Public health program to help dentists and dental hygienists identify eating disorders

Recovery Act funds COPH study and pilot training program

A USF College of Public Health researcher has received a highly competitive National Institutes of Health grant to create and evaluate a web-based training program to help dentists and dental hygienists identify patients with eating disorders and refer them for treatment. Rita DeBate, PhD, associate professor in the Department of Community and Family Health, was awarded the two-year NIH Challenge Grant through the American Recovery and Reinvestment Act (ARRA). The ARRA funding is expected to be $985,517 over two years.

NIH AARA Challenge Grants were designed to spur new areas of research and trigger an influx of research dollars into communities across the nation starting in September 2009. With NIH receiving 20,000 challenge grant applications, competition was called “fierce.” While Florida universities received 177 awards through the ARRA, only a few were awarded in Florida.

Eating disorders, such as bulimia and anorexia nervosa, have potentially serious health consequences that can contribute to, or cause, death, according to the U.S. Center for Disease Control’s National Center for Health Statistics. Most people diagnosed with an eating disorder are under age 25, but deaths from eating disorders are highest among those between the ages of 25 and 64, NCHS statistics show.

Early identification, referral, and treatment significantly increase the likelihood of recovery, said Dr. DeBate. “Oral health providers play a fundamental role in the early detection, patient-specific oral treatment, and referral for care of eating disorders, because they are often the first health professionals to observe overt health effects. However, few dentists and dental hygienists are practicing this important clinical responsibility.”

Rita DeBate, PhD, received one of three highly competitive NIH ARRA Challenge Grants in Florida.

Over the two NIH-funded years, Dr. DeBate, the project’s principal investigator, and co-principal investigator Herbert Severson, PhD, senior research scientist at Oregon Research Institute, will customize their prototype web program, “Eating Disorders and Oral Health,” for use within dental and dental hygiene academic training programs. Adaptation of the prototype will be guided by input from dental and dental hygiene faculty and directors, an expert consultant panel, previous pilot data, and current e-learning methodology. Evaluation of the adapted web-based training program will involve 12 dental schools and dental hygiene programs across the country.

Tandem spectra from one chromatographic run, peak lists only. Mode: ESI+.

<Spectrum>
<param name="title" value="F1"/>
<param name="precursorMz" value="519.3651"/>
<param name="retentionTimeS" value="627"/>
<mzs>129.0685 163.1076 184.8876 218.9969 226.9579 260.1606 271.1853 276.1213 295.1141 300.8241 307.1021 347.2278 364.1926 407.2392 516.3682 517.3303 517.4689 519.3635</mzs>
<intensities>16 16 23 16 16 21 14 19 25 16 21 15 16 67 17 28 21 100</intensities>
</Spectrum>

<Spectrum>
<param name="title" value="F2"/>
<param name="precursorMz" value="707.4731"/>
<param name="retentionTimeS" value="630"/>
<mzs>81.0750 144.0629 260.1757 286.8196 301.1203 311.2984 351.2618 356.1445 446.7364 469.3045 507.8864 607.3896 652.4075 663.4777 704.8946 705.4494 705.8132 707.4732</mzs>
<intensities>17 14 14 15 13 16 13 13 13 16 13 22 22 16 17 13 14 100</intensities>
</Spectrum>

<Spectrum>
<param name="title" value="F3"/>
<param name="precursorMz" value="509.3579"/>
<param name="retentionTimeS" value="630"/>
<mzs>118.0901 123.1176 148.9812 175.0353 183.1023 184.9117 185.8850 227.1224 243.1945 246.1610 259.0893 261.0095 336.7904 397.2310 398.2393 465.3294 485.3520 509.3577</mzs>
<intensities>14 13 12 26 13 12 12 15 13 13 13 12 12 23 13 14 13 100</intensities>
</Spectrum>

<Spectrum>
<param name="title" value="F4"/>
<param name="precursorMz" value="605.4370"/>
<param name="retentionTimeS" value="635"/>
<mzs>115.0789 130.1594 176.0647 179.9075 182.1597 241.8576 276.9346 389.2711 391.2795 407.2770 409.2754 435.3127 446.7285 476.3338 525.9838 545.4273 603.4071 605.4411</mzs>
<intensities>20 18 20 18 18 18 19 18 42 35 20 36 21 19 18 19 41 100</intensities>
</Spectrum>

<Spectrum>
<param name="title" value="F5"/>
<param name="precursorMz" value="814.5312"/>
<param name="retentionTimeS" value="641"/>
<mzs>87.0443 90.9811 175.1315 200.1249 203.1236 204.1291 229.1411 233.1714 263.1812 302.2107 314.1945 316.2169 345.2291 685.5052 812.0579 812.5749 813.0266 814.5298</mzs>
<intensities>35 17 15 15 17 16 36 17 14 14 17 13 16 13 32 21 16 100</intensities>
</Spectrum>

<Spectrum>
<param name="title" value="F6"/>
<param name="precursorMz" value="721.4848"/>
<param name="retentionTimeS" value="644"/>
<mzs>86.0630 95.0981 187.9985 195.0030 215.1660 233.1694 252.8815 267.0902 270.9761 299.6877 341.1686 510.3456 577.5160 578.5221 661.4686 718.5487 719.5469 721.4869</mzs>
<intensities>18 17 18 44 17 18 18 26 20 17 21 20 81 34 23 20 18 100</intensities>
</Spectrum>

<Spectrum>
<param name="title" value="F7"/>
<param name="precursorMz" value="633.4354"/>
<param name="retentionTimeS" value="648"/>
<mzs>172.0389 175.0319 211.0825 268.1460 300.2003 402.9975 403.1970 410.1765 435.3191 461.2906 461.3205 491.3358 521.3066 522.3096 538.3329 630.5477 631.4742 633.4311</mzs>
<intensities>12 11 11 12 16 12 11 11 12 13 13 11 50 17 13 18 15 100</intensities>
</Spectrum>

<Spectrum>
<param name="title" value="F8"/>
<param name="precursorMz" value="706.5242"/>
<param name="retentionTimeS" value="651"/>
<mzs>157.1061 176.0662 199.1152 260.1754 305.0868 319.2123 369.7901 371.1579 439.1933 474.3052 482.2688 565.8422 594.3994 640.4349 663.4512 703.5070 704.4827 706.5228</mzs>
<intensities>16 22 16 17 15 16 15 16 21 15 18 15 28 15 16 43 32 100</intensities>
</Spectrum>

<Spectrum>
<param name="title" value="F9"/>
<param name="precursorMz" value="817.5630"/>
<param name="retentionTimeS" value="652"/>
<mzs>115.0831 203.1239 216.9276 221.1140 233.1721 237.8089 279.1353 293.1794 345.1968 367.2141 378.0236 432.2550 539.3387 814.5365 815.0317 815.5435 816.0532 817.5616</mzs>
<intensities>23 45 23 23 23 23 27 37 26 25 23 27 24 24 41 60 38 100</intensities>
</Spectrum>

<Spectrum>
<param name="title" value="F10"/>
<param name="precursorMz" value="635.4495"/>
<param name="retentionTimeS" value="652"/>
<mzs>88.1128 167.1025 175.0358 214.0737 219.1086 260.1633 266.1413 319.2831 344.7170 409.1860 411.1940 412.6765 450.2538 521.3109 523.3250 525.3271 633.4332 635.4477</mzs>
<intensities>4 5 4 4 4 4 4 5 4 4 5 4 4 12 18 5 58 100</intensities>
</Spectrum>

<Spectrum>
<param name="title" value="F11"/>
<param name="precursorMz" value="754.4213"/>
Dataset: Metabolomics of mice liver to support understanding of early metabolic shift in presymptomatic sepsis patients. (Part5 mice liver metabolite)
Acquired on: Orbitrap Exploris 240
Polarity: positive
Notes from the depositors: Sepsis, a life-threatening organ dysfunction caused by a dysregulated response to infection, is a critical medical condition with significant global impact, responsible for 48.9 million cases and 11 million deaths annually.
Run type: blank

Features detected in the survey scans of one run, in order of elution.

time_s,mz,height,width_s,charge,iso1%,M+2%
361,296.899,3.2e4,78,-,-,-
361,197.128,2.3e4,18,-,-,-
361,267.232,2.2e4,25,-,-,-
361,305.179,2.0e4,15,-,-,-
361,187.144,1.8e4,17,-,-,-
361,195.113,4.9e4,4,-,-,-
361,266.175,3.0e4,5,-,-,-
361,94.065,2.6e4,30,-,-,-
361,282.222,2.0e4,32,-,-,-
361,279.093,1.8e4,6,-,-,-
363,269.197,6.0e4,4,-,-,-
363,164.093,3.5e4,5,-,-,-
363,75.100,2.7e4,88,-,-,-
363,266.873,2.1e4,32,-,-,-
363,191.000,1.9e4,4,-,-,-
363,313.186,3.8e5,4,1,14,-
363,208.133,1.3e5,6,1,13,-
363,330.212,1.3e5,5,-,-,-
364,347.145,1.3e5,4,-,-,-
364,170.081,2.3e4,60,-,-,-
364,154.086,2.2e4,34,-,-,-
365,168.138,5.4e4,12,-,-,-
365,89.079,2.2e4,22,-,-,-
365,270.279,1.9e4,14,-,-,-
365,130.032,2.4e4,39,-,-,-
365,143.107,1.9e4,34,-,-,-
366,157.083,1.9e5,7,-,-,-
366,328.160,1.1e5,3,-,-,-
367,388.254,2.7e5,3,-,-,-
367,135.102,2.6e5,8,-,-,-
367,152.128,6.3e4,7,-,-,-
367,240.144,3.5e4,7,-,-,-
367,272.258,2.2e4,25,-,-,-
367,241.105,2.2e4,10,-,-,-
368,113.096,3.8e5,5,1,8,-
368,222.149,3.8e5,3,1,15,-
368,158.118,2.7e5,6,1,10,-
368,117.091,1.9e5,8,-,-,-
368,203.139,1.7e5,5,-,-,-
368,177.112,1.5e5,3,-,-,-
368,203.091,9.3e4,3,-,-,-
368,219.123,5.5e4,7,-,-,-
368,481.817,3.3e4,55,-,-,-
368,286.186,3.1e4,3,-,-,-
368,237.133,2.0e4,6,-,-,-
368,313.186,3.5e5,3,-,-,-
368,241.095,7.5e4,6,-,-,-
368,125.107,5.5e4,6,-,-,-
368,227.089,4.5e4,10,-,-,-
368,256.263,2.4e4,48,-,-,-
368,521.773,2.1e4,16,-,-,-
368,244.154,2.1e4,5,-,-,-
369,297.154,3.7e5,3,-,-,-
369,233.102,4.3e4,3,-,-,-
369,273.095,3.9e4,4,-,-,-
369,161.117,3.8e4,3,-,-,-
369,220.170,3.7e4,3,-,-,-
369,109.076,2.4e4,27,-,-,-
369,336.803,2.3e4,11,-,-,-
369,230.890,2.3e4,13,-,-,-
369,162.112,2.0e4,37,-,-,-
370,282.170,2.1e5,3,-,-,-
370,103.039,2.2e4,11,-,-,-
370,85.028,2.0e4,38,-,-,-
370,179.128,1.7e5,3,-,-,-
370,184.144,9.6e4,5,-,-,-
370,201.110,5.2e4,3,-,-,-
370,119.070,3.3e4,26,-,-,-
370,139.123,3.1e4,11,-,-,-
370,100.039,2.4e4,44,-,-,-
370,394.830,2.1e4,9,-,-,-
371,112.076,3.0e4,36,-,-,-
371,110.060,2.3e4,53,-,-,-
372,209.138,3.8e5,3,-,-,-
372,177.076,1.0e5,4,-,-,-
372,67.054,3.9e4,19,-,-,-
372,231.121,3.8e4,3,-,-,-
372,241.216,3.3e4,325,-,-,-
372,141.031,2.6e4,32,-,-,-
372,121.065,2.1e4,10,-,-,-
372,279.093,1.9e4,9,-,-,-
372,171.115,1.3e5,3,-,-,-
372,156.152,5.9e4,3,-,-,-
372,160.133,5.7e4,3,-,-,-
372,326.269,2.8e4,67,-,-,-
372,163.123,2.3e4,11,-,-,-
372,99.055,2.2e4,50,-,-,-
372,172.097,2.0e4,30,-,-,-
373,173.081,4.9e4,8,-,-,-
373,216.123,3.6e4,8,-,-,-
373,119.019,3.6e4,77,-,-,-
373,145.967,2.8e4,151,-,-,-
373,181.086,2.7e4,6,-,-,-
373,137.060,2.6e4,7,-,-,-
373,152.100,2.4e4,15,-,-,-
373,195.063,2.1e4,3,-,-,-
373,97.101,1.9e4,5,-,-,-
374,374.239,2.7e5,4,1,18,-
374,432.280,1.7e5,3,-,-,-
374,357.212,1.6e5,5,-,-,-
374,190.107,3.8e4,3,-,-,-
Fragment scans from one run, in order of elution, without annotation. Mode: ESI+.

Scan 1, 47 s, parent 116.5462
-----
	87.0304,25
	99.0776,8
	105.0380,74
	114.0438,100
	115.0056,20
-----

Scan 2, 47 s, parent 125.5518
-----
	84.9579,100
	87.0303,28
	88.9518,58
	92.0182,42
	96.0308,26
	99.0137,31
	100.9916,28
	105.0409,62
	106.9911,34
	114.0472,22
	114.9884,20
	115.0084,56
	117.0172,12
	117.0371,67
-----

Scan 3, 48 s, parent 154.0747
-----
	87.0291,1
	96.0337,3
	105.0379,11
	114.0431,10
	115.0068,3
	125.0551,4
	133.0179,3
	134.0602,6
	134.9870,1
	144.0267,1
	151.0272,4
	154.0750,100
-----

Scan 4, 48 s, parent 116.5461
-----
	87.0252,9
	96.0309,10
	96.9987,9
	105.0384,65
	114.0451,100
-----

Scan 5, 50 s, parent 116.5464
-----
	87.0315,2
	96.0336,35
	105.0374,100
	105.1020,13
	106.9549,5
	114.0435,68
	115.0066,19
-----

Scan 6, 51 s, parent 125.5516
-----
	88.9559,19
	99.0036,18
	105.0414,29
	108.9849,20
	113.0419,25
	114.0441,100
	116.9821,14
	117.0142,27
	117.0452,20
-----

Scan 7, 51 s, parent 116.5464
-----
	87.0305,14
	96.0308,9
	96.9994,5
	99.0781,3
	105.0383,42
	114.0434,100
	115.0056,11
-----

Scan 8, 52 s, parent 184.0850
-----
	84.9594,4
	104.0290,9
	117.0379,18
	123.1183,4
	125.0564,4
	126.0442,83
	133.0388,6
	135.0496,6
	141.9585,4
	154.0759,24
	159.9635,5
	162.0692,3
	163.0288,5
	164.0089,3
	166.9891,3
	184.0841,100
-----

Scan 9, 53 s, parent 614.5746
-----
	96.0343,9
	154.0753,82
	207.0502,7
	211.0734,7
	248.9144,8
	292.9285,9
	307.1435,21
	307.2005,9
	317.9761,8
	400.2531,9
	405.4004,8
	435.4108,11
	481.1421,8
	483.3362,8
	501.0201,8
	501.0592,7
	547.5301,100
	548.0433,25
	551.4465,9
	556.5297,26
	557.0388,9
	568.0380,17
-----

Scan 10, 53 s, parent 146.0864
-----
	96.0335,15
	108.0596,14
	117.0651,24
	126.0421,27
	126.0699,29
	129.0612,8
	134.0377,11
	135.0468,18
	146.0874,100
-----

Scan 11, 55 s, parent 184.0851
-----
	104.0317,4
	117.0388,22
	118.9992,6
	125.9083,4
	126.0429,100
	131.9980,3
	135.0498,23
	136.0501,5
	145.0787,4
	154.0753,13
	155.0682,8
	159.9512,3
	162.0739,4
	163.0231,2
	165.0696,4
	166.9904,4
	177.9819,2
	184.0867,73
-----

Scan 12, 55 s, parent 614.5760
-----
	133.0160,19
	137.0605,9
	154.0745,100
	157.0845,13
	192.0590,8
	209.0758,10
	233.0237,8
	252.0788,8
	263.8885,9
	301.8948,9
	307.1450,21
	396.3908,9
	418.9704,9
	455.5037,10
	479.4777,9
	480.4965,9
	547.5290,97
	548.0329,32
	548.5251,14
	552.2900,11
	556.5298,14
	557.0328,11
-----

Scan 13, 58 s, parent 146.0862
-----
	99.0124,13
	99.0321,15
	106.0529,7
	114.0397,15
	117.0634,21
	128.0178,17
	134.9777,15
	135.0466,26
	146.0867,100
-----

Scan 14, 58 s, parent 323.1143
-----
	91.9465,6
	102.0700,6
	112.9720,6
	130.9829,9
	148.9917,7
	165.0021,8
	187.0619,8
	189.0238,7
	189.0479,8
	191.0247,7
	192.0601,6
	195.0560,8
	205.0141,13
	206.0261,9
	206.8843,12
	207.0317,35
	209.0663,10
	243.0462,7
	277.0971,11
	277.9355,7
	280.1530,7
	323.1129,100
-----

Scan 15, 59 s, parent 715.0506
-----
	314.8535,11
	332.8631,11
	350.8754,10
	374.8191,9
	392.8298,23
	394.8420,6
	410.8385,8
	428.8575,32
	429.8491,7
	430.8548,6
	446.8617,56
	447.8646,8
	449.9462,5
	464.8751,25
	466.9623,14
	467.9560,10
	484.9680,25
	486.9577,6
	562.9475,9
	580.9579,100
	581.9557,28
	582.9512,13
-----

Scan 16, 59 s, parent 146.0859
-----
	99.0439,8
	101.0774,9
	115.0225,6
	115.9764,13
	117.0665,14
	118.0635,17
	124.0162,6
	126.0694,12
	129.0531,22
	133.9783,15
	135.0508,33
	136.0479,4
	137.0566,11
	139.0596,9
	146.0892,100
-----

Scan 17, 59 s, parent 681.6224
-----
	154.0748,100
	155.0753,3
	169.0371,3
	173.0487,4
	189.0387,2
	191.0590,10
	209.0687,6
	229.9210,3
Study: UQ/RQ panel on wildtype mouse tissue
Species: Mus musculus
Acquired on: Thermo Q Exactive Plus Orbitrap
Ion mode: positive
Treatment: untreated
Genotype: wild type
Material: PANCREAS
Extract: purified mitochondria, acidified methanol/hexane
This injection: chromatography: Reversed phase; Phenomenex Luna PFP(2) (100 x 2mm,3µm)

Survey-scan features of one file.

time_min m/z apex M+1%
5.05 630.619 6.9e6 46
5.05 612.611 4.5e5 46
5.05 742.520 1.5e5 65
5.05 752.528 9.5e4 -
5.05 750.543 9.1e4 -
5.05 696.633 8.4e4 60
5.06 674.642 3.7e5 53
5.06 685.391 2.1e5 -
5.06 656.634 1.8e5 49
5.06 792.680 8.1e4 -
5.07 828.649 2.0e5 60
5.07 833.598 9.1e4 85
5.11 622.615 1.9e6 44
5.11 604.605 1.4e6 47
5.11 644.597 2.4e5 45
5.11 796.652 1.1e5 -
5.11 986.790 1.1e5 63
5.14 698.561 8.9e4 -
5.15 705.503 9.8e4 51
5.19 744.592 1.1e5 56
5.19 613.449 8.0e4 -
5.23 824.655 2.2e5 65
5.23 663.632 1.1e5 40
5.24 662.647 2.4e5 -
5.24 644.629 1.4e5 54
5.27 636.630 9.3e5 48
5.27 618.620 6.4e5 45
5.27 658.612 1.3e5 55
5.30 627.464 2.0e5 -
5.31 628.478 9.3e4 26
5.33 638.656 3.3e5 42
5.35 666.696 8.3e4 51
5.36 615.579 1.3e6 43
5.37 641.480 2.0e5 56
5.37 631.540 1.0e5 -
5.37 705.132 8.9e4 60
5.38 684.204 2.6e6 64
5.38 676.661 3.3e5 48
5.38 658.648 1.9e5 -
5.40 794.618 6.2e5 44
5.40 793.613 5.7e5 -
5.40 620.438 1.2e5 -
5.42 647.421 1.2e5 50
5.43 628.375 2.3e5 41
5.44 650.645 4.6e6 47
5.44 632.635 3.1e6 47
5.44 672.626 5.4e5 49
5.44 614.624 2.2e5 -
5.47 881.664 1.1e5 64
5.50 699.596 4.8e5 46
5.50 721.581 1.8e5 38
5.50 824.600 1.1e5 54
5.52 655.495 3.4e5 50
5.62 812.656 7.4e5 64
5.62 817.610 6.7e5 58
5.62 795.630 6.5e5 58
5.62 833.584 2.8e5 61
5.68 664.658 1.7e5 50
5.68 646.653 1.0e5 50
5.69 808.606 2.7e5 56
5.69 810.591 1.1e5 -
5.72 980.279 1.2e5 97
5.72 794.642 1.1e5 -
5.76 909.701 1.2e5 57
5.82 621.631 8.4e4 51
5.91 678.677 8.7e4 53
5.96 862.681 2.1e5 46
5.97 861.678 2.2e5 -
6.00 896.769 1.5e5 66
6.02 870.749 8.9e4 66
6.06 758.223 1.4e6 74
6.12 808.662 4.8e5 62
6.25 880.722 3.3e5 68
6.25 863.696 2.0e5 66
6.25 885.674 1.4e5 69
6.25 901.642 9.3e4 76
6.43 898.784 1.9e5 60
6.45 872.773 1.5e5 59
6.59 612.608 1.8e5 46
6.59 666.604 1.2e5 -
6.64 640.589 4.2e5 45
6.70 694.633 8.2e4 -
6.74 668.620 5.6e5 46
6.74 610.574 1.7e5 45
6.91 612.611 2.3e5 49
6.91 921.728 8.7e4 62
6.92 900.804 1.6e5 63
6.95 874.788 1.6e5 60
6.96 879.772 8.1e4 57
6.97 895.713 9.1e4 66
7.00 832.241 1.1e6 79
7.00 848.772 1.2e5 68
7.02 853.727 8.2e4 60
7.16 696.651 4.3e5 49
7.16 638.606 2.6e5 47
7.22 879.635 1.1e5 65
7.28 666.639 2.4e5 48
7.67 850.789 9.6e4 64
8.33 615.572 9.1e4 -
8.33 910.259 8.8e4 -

Damage to teeth, gums and oral tissue from disordered eating behaviors can begin as early as three months after excessive dieting or vomiting.

“The state of one’s oral health can be considered an early warning system for numerous health issues, including eating disorders,” Dr. DeBate said. “Consequently, oral health professionals can be among the first to observe the effects of eating disorders, but may not intervene for a variety of reasons. For instance, they may lack training and skill in identification of oral and physical symptoms of eating disorders, such as signs of malnutrition, dehydration and vomiting.”

Dr. DeBate’s previous research, which included focus groups with dentists and dental hygienists, revealed that they often felt uncomfortable approaching patients on sensitive topics such as an eating disorder.

“They realize that this is an important oral/systemic health issue, but also noted that they lacked confidence in patient approach, communication, and referral for treatment,” Dr. DeBate said. “In part, this program aims to improve skills in patient communication regarding this sensitive topic.”

Many dental health professionals also felt they could not start an oral treatment program with patients who, because of the secretive nature of their behavior, might be denying their eating disorder, she said. “Treatment can only begin when patients are ready for it. So assessing patient readiness to address disordered eating behaviors and secondary prevention are linked.”

Dr. DeBate and colleagues hope that the training program will increase dental professionals’ capacity to deliver eating disorder-specific secondary prevention and, ultimately, increase the rates of early treatment for people with eating disorders.

– Story by Randolph Fillmore, Florida Science Communications
– Photo by Eric Younghans, USF Health Communications